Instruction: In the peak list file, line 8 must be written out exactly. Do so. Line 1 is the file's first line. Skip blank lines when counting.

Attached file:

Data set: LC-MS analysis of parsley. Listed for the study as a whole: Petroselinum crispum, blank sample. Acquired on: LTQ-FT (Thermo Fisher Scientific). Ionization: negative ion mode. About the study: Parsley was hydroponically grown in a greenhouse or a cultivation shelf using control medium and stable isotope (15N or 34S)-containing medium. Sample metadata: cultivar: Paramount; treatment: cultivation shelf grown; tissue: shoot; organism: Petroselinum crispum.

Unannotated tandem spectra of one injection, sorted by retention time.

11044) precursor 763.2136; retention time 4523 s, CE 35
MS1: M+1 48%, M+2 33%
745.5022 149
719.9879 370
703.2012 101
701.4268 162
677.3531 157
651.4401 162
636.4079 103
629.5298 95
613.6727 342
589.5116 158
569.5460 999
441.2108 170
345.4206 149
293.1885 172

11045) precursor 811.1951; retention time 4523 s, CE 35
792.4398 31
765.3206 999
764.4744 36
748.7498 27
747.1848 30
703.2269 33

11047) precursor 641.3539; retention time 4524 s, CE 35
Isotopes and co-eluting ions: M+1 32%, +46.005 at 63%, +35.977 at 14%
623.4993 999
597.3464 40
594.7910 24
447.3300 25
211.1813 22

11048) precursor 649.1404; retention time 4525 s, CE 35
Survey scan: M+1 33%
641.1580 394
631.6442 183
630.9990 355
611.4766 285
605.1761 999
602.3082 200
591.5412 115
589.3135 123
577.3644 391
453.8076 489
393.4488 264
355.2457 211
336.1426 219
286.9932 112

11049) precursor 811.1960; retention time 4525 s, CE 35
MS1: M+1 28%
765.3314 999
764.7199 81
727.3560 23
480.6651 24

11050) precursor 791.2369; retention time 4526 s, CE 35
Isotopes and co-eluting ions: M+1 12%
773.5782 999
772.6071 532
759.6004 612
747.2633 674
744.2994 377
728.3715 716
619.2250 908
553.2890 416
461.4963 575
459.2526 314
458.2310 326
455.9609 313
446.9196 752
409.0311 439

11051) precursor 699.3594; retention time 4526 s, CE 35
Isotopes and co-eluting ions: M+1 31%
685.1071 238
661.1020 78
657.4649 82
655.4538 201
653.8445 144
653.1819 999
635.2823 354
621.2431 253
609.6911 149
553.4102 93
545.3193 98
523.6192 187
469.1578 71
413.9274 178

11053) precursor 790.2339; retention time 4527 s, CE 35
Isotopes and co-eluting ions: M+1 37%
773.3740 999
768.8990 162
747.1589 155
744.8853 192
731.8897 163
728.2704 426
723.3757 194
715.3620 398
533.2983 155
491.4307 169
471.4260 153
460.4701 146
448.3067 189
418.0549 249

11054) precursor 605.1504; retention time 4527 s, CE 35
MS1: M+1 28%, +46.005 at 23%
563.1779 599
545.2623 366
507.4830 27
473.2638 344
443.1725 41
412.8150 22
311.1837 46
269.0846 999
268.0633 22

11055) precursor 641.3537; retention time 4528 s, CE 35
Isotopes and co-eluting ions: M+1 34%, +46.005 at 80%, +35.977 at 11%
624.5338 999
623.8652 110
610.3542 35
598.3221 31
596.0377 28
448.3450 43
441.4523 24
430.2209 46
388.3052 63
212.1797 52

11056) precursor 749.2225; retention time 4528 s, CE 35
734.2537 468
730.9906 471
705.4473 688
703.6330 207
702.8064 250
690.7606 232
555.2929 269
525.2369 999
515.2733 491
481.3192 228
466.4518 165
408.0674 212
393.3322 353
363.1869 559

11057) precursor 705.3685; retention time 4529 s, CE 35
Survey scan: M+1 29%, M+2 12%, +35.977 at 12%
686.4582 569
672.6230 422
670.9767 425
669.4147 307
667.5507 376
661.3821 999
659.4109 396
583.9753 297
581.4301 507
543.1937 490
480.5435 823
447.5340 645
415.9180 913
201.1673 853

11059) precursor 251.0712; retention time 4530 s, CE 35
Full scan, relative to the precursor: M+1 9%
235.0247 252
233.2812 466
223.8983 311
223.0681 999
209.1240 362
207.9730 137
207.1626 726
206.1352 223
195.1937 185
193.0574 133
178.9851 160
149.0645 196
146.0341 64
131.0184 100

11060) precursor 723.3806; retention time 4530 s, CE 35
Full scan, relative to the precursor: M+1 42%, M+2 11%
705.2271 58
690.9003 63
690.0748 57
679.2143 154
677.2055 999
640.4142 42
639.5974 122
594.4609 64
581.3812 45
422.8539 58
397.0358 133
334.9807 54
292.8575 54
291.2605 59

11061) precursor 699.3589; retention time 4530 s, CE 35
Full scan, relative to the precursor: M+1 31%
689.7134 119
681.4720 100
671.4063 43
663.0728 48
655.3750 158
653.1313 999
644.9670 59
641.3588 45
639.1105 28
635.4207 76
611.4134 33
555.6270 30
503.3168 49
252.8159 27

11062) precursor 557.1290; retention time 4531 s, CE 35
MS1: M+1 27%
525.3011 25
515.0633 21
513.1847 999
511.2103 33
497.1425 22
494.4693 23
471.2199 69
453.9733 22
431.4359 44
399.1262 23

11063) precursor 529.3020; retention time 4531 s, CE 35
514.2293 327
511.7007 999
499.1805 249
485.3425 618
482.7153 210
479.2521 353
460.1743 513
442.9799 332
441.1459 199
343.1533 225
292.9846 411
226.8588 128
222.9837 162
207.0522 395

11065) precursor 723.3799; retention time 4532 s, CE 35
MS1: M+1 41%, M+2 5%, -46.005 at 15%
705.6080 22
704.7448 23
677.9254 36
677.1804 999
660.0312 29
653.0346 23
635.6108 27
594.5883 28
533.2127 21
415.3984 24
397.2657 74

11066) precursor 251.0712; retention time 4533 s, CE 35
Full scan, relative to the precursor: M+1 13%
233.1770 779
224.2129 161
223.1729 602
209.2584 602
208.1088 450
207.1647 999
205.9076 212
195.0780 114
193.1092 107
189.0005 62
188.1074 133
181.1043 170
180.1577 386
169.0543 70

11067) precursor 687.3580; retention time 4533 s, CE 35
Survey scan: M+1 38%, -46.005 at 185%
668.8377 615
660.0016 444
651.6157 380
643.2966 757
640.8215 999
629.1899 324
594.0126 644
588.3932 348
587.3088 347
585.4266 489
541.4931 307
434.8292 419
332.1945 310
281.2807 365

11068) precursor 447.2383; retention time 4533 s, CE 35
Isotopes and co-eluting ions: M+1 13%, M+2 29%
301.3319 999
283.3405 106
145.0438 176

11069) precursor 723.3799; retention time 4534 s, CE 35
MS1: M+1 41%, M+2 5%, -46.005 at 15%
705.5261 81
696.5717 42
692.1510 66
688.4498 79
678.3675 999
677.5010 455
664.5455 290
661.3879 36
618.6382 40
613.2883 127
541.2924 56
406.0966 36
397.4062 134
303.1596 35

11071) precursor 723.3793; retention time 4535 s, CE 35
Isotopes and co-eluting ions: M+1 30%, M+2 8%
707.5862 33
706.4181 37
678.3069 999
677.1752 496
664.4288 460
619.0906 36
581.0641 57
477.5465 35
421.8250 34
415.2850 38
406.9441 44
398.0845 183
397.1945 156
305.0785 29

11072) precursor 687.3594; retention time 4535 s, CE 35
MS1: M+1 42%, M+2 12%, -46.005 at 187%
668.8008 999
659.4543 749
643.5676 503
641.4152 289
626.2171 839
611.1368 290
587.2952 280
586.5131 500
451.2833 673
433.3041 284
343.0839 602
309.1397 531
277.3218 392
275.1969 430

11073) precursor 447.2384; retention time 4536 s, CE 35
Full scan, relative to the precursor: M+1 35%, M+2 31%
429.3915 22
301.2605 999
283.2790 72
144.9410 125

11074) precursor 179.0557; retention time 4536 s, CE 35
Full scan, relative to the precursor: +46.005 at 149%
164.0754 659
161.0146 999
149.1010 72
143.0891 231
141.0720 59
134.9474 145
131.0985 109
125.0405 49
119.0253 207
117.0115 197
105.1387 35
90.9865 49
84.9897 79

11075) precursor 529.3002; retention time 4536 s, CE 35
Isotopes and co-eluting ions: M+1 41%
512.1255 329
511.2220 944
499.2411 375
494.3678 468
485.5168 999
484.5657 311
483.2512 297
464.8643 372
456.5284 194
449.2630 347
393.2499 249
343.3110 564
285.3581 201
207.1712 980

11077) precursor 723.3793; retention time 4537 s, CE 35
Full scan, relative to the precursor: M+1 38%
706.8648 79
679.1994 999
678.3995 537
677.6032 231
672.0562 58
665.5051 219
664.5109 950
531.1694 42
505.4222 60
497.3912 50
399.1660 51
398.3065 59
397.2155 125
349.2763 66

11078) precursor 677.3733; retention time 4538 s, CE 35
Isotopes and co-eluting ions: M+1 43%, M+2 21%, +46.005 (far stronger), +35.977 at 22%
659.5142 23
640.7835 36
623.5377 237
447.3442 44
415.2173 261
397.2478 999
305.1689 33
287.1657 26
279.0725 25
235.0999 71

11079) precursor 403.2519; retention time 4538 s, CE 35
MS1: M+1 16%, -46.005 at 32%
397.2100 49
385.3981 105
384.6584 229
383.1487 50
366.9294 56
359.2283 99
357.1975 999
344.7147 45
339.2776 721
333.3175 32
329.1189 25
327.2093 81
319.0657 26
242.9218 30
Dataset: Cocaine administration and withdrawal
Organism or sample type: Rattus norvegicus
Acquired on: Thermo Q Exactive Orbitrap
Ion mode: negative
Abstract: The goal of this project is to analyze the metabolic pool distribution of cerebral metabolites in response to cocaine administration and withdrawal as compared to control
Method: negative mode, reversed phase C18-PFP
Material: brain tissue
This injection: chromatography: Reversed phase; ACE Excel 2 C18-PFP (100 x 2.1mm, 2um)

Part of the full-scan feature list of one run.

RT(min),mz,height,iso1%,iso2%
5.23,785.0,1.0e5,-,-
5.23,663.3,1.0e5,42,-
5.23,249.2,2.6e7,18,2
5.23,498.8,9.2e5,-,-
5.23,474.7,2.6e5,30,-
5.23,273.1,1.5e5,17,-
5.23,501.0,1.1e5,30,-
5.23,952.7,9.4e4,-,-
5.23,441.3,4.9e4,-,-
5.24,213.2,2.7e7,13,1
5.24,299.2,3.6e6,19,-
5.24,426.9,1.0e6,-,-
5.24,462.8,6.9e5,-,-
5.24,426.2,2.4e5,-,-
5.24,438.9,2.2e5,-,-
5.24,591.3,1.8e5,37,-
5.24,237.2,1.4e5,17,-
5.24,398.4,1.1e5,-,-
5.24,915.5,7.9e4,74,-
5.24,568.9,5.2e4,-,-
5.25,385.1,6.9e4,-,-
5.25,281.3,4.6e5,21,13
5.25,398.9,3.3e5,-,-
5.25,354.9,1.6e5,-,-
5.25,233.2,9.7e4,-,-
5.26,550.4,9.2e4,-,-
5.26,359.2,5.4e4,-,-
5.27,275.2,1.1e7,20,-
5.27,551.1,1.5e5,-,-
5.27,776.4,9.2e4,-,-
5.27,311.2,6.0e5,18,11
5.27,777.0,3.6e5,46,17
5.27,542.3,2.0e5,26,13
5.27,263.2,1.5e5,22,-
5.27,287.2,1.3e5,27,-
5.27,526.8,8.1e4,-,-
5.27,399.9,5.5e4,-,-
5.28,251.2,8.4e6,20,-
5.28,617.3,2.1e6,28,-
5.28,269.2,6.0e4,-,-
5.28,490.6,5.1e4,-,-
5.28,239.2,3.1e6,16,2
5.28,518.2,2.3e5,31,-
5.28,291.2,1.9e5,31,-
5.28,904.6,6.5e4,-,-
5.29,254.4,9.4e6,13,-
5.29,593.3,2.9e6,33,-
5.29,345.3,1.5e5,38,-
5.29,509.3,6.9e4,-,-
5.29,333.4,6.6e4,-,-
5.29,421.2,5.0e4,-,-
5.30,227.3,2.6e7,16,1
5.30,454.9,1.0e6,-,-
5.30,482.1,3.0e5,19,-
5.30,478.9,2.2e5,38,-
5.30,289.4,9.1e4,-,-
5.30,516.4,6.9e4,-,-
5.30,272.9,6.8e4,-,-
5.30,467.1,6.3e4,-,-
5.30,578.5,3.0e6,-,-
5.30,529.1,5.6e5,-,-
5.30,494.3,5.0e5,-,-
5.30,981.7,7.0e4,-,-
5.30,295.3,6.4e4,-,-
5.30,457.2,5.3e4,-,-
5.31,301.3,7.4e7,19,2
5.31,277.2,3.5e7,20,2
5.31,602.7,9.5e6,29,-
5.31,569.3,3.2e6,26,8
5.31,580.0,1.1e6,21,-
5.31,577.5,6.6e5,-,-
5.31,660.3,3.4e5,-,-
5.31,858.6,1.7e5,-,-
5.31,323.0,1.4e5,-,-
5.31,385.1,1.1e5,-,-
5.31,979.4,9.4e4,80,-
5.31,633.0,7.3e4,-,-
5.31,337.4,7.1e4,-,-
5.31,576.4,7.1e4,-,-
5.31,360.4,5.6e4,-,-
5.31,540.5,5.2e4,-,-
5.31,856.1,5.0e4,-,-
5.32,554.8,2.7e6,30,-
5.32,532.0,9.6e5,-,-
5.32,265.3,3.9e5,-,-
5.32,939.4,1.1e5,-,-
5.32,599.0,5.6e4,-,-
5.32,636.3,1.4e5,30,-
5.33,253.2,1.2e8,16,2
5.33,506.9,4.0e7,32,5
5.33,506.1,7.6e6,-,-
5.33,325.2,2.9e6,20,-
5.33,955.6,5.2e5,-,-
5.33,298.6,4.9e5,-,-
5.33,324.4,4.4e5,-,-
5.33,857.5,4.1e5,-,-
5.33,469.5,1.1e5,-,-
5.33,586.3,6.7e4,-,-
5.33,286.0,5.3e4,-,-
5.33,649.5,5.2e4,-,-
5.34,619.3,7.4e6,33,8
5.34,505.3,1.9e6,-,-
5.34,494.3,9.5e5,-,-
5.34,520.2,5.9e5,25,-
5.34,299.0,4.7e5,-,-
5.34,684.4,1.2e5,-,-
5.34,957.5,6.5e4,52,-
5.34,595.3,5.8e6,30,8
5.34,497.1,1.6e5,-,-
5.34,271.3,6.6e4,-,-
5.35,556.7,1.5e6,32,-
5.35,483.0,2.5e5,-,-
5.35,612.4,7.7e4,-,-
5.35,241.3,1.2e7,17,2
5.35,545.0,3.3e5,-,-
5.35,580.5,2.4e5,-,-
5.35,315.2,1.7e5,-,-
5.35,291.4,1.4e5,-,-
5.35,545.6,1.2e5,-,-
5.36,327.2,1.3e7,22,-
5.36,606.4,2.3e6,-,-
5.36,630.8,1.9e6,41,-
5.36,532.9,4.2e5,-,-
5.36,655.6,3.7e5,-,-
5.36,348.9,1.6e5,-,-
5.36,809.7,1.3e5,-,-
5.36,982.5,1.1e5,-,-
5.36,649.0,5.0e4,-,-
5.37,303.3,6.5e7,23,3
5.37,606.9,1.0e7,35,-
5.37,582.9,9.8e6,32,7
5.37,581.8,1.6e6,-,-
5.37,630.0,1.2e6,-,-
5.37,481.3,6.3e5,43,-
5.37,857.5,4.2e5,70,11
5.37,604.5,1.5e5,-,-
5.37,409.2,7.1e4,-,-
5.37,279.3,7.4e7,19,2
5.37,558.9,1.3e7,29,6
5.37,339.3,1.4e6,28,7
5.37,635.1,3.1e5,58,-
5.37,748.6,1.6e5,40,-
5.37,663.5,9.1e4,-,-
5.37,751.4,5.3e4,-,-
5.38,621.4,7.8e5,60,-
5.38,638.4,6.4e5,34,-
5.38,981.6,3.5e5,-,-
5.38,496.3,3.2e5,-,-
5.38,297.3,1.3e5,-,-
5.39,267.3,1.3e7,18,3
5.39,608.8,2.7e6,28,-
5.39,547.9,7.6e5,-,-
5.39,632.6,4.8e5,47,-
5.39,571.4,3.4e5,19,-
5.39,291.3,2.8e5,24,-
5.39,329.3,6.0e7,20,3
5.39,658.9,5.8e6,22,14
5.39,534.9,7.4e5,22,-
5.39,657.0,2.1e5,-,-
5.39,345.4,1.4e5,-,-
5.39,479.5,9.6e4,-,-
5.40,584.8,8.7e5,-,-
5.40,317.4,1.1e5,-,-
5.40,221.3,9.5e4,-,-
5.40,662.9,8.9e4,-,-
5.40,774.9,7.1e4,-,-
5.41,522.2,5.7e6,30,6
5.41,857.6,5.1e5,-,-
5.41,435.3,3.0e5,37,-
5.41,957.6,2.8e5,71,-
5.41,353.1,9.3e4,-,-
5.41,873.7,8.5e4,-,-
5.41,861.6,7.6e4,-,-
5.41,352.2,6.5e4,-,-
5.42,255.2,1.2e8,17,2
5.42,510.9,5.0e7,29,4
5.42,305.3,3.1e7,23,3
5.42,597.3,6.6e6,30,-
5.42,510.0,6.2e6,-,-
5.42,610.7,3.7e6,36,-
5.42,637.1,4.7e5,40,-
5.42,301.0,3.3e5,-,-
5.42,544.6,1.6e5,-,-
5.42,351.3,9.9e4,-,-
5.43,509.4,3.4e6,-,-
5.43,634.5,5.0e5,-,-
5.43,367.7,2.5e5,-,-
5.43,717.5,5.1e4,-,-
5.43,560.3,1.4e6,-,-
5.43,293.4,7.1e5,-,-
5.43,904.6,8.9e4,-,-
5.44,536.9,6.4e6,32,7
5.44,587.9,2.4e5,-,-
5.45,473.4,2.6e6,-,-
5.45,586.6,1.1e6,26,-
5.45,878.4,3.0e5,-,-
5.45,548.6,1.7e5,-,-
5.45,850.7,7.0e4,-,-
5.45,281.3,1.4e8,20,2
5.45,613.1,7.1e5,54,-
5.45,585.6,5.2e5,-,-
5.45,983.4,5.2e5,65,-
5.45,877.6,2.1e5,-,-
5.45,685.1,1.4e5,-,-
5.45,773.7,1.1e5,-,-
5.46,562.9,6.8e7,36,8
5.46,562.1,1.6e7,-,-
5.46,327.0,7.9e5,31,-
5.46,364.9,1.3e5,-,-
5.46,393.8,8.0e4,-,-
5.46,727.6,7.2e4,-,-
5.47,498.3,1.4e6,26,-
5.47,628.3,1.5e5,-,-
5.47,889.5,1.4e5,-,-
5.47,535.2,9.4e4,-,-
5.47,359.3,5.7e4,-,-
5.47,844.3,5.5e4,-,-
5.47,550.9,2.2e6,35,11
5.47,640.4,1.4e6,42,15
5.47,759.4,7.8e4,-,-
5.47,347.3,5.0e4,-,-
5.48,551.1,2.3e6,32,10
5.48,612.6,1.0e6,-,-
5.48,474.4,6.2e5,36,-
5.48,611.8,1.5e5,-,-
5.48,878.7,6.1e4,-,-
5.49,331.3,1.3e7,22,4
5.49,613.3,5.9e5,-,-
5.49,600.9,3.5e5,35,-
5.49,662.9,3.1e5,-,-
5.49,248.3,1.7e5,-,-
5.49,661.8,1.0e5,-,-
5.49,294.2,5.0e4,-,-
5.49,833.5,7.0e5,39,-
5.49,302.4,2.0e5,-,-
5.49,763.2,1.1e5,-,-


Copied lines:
701.4268 162